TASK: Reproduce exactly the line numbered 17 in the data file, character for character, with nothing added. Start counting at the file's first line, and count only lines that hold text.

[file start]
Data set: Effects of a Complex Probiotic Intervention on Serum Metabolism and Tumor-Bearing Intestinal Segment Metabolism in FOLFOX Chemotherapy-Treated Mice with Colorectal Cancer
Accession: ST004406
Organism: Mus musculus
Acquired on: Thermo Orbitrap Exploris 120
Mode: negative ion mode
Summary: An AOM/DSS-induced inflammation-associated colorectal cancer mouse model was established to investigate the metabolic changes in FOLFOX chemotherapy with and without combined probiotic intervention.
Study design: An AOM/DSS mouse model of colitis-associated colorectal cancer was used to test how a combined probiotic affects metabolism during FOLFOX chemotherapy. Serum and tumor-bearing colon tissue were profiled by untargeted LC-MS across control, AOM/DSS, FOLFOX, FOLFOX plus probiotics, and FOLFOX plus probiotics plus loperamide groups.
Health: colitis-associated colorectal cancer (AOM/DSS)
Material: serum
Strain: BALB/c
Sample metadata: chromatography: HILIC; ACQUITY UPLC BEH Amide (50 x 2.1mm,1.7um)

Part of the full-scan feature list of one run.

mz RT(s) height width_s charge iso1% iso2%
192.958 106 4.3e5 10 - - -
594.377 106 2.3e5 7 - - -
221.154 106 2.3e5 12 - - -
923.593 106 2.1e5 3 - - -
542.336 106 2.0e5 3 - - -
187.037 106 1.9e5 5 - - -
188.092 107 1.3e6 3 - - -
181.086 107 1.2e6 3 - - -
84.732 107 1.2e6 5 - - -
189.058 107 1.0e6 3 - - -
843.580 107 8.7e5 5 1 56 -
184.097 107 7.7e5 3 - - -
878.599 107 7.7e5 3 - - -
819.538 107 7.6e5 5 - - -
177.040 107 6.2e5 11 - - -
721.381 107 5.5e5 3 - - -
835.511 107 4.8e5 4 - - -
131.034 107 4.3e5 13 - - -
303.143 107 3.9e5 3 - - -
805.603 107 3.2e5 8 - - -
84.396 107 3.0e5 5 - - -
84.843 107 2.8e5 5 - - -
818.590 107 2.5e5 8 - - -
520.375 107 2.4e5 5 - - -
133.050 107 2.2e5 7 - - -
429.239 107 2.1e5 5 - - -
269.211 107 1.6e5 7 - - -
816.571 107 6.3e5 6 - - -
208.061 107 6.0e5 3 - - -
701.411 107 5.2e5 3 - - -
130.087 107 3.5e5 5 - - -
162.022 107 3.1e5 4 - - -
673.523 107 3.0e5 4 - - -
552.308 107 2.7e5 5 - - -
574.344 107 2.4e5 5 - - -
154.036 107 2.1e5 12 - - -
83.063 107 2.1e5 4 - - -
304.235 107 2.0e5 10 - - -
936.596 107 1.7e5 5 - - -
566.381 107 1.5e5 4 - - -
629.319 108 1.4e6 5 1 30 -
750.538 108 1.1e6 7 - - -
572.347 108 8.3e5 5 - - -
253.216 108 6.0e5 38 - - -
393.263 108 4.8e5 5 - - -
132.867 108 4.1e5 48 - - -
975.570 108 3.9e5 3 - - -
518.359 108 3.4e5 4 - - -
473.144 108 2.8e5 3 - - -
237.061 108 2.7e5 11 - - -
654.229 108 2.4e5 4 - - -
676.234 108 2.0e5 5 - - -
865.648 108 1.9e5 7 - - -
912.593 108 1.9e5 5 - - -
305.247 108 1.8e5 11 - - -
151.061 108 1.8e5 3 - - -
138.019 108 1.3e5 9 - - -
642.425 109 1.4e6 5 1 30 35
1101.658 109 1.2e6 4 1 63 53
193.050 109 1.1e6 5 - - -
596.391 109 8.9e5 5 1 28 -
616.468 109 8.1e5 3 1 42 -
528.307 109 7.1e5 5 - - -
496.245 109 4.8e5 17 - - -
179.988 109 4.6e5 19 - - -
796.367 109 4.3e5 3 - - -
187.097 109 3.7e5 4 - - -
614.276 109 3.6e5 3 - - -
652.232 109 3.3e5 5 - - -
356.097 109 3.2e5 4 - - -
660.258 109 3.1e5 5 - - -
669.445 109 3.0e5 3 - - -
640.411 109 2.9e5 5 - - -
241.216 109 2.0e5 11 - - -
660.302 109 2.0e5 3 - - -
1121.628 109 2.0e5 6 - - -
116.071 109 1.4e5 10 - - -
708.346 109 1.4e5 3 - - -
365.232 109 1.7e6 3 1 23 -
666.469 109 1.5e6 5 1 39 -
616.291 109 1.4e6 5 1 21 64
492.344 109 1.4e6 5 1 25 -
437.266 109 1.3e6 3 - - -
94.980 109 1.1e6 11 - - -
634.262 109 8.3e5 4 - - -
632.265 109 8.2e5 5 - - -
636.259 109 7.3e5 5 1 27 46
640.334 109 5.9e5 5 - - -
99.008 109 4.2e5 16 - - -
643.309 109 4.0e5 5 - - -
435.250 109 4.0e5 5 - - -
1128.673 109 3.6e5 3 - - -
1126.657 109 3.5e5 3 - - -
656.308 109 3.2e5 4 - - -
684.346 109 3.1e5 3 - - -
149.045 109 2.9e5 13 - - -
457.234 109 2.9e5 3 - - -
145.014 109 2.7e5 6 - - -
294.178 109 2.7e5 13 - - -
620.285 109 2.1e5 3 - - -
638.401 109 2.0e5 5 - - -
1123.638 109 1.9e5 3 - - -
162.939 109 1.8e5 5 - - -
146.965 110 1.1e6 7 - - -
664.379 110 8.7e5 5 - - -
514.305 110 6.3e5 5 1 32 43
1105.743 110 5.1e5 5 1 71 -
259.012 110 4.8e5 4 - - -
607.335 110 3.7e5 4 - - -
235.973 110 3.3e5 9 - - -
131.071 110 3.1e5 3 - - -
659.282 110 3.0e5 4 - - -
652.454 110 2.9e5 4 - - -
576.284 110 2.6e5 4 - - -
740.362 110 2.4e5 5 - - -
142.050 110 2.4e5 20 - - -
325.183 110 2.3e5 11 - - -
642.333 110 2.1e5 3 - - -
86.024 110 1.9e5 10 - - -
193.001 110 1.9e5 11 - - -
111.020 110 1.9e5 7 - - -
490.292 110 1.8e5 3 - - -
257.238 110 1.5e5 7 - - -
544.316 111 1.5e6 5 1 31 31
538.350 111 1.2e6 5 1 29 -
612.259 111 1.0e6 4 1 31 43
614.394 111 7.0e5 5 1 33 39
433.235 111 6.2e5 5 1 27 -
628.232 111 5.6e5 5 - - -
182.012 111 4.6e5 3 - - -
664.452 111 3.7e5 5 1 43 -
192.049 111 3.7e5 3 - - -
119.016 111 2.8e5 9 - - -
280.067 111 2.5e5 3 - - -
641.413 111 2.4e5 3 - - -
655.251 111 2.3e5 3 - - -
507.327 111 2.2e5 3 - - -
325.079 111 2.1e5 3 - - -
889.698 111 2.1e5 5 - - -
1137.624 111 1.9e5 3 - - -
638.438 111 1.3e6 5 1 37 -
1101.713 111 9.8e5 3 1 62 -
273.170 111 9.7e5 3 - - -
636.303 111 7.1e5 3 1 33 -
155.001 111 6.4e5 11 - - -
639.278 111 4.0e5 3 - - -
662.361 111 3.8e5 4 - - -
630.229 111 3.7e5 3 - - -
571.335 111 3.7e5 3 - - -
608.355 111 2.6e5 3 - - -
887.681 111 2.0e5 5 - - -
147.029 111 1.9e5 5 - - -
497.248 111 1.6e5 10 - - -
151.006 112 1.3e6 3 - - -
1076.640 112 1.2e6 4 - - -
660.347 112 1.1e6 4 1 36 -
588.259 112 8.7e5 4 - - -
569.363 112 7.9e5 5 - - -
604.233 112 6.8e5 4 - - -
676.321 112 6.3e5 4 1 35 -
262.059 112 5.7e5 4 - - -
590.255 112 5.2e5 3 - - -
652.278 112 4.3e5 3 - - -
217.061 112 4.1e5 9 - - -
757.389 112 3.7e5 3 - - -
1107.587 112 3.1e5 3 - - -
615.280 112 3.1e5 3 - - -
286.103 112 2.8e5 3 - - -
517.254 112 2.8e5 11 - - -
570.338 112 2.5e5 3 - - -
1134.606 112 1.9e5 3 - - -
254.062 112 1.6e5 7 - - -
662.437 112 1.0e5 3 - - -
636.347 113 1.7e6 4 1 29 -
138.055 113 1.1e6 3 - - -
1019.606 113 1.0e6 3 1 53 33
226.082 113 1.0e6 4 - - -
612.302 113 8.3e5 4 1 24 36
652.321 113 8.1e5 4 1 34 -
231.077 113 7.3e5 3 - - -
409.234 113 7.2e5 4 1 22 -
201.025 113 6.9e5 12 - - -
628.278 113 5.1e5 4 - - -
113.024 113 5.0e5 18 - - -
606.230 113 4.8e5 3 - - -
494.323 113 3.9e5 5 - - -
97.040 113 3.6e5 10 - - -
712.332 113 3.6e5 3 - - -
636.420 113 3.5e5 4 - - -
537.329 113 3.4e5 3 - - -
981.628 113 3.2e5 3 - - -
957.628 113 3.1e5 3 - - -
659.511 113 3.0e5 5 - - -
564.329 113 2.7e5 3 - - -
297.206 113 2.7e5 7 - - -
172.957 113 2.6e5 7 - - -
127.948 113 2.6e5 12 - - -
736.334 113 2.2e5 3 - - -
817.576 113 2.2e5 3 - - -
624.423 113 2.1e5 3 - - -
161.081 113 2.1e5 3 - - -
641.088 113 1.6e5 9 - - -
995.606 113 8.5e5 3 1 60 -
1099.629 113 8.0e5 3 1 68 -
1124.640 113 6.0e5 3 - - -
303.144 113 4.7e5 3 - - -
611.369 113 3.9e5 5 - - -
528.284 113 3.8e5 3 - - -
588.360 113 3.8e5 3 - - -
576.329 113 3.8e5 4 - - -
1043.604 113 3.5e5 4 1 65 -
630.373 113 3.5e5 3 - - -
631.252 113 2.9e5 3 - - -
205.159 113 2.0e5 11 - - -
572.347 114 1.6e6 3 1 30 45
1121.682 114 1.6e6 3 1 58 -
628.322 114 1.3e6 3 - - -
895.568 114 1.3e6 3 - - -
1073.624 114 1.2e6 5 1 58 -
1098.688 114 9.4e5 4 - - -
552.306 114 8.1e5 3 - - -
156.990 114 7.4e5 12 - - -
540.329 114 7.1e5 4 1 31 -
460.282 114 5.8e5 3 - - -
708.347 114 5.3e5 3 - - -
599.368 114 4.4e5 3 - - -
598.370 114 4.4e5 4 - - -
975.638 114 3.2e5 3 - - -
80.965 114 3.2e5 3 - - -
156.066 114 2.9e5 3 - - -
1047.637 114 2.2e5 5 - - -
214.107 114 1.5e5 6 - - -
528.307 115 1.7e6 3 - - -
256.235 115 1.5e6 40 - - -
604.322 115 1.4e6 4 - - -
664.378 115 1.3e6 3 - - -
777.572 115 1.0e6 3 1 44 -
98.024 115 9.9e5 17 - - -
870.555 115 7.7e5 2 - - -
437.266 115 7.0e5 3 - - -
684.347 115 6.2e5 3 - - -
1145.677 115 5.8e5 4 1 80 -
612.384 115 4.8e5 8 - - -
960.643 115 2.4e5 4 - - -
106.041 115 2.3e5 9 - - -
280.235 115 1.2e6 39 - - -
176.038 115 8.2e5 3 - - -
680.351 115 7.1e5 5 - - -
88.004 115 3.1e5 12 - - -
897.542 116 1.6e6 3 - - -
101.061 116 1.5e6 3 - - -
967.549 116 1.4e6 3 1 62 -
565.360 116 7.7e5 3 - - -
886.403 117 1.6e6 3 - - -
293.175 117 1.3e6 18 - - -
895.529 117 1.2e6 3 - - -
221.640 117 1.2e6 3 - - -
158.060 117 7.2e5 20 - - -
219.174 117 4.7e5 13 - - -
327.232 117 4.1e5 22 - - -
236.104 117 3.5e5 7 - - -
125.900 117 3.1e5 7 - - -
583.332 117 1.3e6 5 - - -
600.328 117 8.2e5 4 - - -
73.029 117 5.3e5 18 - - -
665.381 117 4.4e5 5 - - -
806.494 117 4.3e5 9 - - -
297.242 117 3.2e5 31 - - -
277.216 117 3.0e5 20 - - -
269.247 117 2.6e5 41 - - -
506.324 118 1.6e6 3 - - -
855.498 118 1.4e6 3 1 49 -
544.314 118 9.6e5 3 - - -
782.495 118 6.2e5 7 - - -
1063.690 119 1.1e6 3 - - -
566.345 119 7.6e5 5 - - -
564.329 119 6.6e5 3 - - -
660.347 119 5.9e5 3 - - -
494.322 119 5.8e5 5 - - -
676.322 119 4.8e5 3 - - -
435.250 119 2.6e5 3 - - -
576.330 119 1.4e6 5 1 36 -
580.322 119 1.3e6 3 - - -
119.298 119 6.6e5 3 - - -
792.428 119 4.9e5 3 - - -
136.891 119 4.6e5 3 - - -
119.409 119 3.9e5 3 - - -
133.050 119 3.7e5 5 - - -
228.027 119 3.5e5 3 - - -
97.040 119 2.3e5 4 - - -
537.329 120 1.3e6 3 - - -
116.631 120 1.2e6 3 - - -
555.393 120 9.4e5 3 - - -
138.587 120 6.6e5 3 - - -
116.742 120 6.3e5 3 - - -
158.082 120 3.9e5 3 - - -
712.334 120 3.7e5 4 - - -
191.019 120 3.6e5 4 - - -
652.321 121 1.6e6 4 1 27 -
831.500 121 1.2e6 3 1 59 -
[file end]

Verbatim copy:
923.593 106 2.1e5 3 - - -